I have a pretty strict rule: I rarely talk politics in a way that expresses my own beliefs or leanings. I certainly don’t talk politics in my professional capacity or even much on a personal level, including with most family members and friends.

Part of that is my history as a journalist. When I was coming up in journalism, we were taught not to do anything that would imply a bias that could influence our reporting. No supporting candidates or displaying political collateral materials or even volunteering.

Some journalists feel that’s an infringement on their personal rights. I never did. I still don’t. I find conversations much more interesting (and people much more open) when they don’t know where I stand on the topic. They assume I resonate with them, so they are less guarded in communicating their thoughts and beliefs. Sometimes, I do agree with them. Others, I don’t. But I always learn something new about why people think the way they do and what influences their decisions.

Now, if their beliefs are rooted in false information, I’ll point that out. And because I’ve stayed neutral, they tend to listen. Sometimes, they even change their minds when presented with facts from a neutral party.

At least, that’s been my experience.

Granted, this has all gotten harder the past few years with as fractured as our society’s politics have become. But that’s also why it’s so much more important, in my opinion, to listen first.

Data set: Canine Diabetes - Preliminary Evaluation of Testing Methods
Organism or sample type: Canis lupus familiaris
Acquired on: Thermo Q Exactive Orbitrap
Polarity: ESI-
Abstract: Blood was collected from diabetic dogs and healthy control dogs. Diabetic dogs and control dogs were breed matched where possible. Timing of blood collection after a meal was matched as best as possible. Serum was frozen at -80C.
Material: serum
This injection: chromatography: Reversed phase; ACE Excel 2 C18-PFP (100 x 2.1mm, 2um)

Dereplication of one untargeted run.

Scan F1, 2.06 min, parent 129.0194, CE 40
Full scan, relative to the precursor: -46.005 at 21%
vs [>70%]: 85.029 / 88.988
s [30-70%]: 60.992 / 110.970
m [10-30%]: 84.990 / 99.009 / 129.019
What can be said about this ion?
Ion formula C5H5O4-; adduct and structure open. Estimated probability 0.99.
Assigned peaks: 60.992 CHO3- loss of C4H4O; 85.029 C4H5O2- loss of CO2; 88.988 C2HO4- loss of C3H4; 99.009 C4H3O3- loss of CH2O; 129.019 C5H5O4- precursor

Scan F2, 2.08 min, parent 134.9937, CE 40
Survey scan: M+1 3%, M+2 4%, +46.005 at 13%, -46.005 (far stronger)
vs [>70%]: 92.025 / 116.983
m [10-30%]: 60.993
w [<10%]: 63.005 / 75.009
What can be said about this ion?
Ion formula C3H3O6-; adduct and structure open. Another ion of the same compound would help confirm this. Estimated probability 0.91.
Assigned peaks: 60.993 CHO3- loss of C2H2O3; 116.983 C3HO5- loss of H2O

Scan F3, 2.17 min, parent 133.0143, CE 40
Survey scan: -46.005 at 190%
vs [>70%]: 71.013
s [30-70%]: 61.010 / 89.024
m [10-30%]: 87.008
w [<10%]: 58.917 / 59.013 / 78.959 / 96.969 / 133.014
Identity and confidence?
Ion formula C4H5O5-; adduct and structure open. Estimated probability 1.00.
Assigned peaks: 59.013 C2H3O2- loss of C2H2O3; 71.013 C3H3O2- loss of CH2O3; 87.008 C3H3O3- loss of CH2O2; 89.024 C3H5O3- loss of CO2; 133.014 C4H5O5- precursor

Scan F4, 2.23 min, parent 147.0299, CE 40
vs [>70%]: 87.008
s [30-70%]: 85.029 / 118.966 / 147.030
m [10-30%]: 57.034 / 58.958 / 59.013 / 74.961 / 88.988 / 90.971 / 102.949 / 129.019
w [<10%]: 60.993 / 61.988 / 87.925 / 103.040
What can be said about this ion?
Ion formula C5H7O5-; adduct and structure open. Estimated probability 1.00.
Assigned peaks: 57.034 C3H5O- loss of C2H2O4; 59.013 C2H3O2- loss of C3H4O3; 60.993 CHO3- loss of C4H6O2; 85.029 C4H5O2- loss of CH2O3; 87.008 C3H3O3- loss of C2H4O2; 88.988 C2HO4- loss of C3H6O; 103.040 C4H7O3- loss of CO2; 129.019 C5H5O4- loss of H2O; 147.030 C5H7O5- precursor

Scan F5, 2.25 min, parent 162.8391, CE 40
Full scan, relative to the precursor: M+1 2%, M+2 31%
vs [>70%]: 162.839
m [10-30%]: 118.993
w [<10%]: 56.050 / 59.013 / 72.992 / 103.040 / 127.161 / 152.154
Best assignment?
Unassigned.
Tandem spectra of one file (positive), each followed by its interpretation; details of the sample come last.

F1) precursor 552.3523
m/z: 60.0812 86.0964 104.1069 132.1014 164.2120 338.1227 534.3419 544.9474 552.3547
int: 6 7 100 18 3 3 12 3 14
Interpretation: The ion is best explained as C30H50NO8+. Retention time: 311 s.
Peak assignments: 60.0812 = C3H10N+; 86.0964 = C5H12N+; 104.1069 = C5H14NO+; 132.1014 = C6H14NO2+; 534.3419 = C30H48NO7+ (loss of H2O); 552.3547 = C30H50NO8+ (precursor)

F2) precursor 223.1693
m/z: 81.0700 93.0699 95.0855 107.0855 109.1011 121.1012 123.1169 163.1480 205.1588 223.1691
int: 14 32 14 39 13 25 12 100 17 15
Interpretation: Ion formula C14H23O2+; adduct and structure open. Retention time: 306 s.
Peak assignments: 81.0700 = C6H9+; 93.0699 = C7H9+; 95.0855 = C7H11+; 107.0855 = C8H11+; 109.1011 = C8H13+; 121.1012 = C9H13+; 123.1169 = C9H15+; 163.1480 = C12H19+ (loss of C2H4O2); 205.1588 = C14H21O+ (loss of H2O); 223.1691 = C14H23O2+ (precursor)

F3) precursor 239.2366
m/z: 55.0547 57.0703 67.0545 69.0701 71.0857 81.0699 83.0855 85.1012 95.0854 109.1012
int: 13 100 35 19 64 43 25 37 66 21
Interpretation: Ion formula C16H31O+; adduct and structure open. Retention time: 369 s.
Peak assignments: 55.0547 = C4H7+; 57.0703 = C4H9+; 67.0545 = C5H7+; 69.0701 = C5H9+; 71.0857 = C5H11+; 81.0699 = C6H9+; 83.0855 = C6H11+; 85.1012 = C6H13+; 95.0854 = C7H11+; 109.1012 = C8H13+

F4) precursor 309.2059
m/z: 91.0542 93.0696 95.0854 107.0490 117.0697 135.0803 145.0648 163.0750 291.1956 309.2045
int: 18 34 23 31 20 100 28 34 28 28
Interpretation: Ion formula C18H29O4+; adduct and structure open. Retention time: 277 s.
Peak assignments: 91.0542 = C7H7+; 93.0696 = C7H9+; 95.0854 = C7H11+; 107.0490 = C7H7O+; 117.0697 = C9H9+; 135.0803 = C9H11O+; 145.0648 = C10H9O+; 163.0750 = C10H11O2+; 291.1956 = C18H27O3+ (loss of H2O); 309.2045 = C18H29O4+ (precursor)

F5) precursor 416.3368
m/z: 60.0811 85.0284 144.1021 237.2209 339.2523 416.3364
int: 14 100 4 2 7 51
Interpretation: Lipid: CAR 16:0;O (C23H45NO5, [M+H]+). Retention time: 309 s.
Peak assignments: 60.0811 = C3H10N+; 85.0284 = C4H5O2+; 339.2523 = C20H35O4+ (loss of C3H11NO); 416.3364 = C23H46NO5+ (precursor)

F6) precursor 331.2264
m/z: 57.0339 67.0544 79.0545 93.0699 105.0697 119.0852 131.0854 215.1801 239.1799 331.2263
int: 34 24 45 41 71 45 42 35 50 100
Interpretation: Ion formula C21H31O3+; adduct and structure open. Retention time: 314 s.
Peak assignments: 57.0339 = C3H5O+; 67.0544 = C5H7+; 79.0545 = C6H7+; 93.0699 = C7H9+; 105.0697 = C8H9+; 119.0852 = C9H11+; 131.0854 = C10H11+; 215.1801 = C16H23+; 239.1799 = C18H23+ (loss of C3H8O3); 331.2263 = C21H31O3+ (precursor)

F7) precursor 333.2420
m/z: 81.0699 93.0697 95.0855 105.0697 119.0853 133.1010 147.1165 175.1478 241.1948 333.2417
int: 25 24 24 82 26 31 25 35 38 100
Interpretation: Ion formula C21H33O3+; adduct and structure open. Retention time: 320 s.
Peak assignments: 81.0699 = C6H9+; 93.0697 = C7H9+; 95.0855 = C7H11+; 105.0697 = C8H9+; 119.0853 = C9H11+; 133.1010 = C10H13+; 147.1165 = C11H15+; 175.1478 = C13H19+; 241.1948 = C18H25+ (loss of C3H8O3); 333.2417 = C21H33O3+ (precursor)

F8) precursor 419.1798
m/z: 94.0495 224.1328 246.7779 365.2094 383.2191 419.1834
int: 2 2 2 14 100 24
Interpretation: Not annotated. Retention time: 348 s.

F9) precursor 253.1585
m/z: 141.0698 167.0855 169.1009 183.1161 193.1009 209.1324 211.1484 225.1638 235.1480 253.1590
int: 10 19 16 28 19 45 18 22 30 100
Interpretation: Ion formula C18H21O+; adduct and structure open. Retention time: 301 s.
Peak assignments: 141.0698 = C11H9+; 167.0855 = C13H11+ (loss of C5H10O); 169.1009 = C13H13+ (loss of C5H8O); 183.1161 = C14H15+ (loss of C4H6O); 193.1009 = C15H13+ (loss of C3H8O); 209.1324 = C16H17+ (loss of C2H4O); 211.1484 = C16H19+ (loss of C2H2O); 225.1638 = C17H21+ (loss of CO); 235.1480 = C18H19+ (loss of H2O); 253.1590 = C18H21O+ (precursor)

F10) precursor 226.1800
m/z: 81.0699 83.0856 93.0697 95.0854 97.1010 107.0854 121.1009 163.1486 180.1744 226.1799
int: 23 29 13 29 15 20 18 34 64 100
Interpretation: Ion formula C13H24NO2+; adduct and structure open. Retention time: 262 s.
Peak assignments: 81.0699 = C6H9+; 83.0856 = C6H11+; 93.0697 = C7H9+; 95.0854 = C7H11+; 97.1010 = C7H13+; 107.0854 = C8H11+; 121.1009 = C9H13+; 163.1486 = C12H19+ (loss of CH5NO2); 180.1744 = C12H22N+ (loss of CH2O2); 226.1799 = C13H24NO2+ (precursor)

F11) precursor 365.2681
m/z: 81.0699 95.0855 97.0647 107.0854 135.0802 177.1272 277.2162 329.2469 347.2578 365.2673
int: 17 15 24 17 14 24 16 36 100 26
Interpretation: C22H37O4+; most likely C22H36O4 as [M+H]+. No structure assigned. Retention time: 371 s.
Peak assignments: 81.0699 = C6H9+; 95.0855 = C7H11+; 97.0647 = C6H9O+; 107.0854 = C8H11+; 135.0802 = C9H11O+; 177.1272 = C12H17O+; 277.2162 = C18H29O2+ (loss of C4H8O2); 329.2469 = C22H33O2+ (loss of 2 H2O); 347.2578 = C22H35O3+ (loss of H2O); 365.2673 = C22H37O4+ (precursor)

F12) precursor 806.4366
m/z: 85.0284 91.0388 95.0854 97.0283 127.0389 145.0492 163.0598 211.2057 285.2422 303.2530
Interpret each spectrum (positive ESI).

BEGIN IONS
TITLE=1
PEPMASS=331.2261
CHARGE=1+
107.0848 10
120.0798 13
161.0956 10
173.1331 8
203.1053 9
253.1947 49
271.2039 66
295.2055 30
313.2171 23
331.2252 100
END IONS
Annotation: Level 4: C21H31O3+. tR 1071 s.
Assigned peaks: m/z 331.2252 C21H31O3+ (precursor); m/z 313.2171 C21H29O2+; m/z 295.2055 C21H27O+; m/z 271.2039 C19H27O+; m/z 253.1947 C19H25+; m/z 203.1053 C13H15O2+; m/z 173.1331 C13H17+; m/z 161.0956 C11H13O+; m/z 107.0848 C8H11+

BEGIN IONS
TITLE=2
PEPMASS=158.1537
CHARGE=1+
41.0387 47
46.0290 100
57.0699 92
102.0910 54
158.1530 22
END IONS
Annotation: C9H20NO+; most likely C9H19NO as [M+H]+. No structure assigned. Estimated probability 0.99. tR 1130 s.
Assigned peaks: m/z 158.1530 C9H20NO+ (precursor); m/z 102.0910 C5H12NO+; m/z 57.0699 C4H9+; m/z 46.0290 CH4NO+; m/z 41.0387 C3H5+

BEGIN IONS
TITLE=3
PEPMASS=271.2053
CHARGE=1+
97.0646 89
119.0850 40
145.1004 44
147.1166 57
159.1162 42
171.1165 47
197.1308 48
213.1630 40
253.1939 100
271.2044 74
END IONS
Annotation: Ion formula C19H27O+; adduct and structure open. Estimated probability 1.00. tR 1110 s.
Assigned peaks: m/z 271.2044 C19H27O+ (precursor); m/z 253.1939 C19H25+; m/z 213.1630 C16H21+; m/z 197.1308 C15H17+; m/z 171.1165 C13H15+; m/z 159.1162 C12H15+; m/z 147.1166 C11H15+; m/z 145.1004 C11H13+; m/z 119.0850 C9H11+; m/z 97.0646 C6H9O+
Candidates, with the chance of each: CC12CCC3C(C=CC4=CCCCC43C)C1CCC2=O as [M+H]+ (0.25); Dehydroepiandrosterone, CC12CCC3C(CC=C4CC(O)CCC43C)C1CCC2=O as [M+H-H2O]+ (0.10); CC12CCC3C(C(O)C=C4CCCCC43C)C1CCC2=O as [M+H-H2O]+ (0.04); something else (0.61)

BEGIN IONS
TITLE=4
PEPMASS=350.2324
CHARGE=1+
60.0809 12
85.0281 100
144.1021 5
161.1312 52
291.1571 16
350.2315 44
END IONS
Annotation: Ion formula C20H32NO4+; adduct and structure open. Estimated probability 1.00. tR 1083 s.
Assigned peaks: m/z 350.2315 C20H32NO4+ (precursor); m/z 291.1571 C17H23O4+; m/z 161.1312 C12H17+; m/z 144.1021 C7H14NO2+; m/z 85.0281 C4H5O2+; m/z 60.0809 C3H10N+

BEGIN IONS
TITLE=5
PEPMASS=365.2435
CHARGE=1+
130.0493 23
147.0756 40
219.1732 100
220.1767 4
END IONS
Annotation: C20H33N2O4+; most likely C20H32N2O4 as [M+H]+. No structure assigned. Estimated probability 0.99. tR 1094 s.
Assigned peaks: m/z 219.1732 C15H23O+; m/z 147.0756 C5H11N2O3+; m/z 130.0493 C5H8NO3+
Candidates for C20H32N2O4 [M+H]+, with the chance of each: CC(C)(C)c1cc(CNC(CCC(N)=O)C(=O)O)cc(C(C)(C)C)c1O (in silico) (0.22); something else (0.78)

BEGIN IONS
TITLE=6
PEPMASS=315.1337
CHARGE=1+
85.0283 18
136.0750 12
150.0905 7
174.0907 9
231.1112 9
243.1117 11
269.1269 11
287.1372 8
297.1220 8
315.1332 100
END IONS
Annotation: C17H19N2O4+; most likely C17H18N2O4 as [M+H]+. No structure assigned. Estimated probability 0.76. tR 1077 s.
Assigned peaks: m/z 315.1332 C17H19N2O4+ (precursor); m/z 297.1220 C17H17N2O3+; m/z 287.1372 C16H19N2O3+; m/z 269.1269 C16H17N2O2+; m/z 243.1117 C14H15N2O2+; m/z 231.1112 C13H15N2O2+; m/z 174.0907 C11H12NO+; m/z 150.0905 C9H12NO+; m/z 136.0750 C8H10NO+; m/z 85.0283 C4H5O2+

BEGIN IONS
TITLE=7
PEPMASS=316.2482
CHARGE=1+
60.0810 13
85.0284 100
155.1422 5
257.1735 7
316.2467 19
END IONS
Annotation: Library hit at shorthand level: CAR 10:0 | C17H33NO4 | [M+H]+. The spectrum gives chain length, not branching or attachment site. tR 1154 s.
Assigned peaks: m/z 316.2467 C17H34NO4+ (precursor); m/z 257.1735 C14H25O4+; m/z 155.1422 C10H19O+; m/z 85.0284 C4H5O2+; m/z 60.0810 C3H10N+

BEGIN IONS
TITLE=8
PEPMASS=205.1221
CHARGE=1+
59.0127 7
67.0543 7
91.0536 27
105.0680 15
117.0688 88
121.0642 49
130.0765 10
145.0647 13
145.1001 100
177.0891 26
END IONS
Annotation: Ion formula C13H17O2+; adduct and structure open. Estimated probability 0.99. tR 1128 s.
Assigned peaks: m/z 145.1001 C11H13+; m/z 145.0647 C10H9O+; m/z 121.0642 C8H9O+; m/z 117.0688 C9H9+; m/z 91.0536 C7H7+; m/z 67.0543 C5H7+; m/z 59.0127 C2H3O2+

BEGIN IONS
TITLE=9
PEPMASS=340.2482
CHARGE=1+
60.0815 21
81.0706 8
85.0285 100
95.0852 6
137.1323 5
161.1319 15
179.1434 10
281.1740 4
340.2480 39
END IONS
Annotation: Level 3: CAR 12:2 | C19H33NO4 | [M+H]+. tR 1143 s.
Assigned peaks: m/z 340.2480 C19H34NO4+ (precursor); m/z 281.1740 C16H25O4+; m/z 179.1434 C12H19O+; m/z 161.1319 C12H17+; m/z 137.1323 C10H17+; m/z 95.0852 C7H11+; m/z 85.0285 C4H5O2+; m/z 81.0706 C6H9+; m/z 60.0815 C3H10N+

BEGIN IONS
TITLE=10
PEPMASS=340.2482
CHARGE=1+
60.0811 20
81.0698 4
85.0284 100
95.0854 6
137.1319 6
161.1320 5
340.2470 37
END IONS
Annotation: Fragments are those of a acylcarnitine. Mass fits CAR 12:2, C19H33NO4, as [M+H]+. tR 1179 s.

Or, you know, just read something about politics that you know is fiction.

Although I might not talk politics, Kristine Kathryn Rusch writes very powerful fiction that can be decidedly political. And it is through fiction that some of the most transformative political discussions can happen.

Kris’ latest story, “The Trendy Bar Side of Life,” is one such piece of fiction. It’s a dark crime story, and it’s her Free Fiction for the week.

Here’s the synopsis:

When the newcomer walks into D’s bar, she wonders why. Strangers don’t walk into D’s bar often. But something about this stranger seems familiar. Reminds her of her past. And just might threaten her future.

Click here to read the story for free this week only.

And whatever your politics may be, I wish you a good week. Sticking with fiction reading for a while might help.

Allyson Longueira is publisher of WMG Publishing. She is an award-winning writer, editor and designer, working mother, and brain tumor survivor.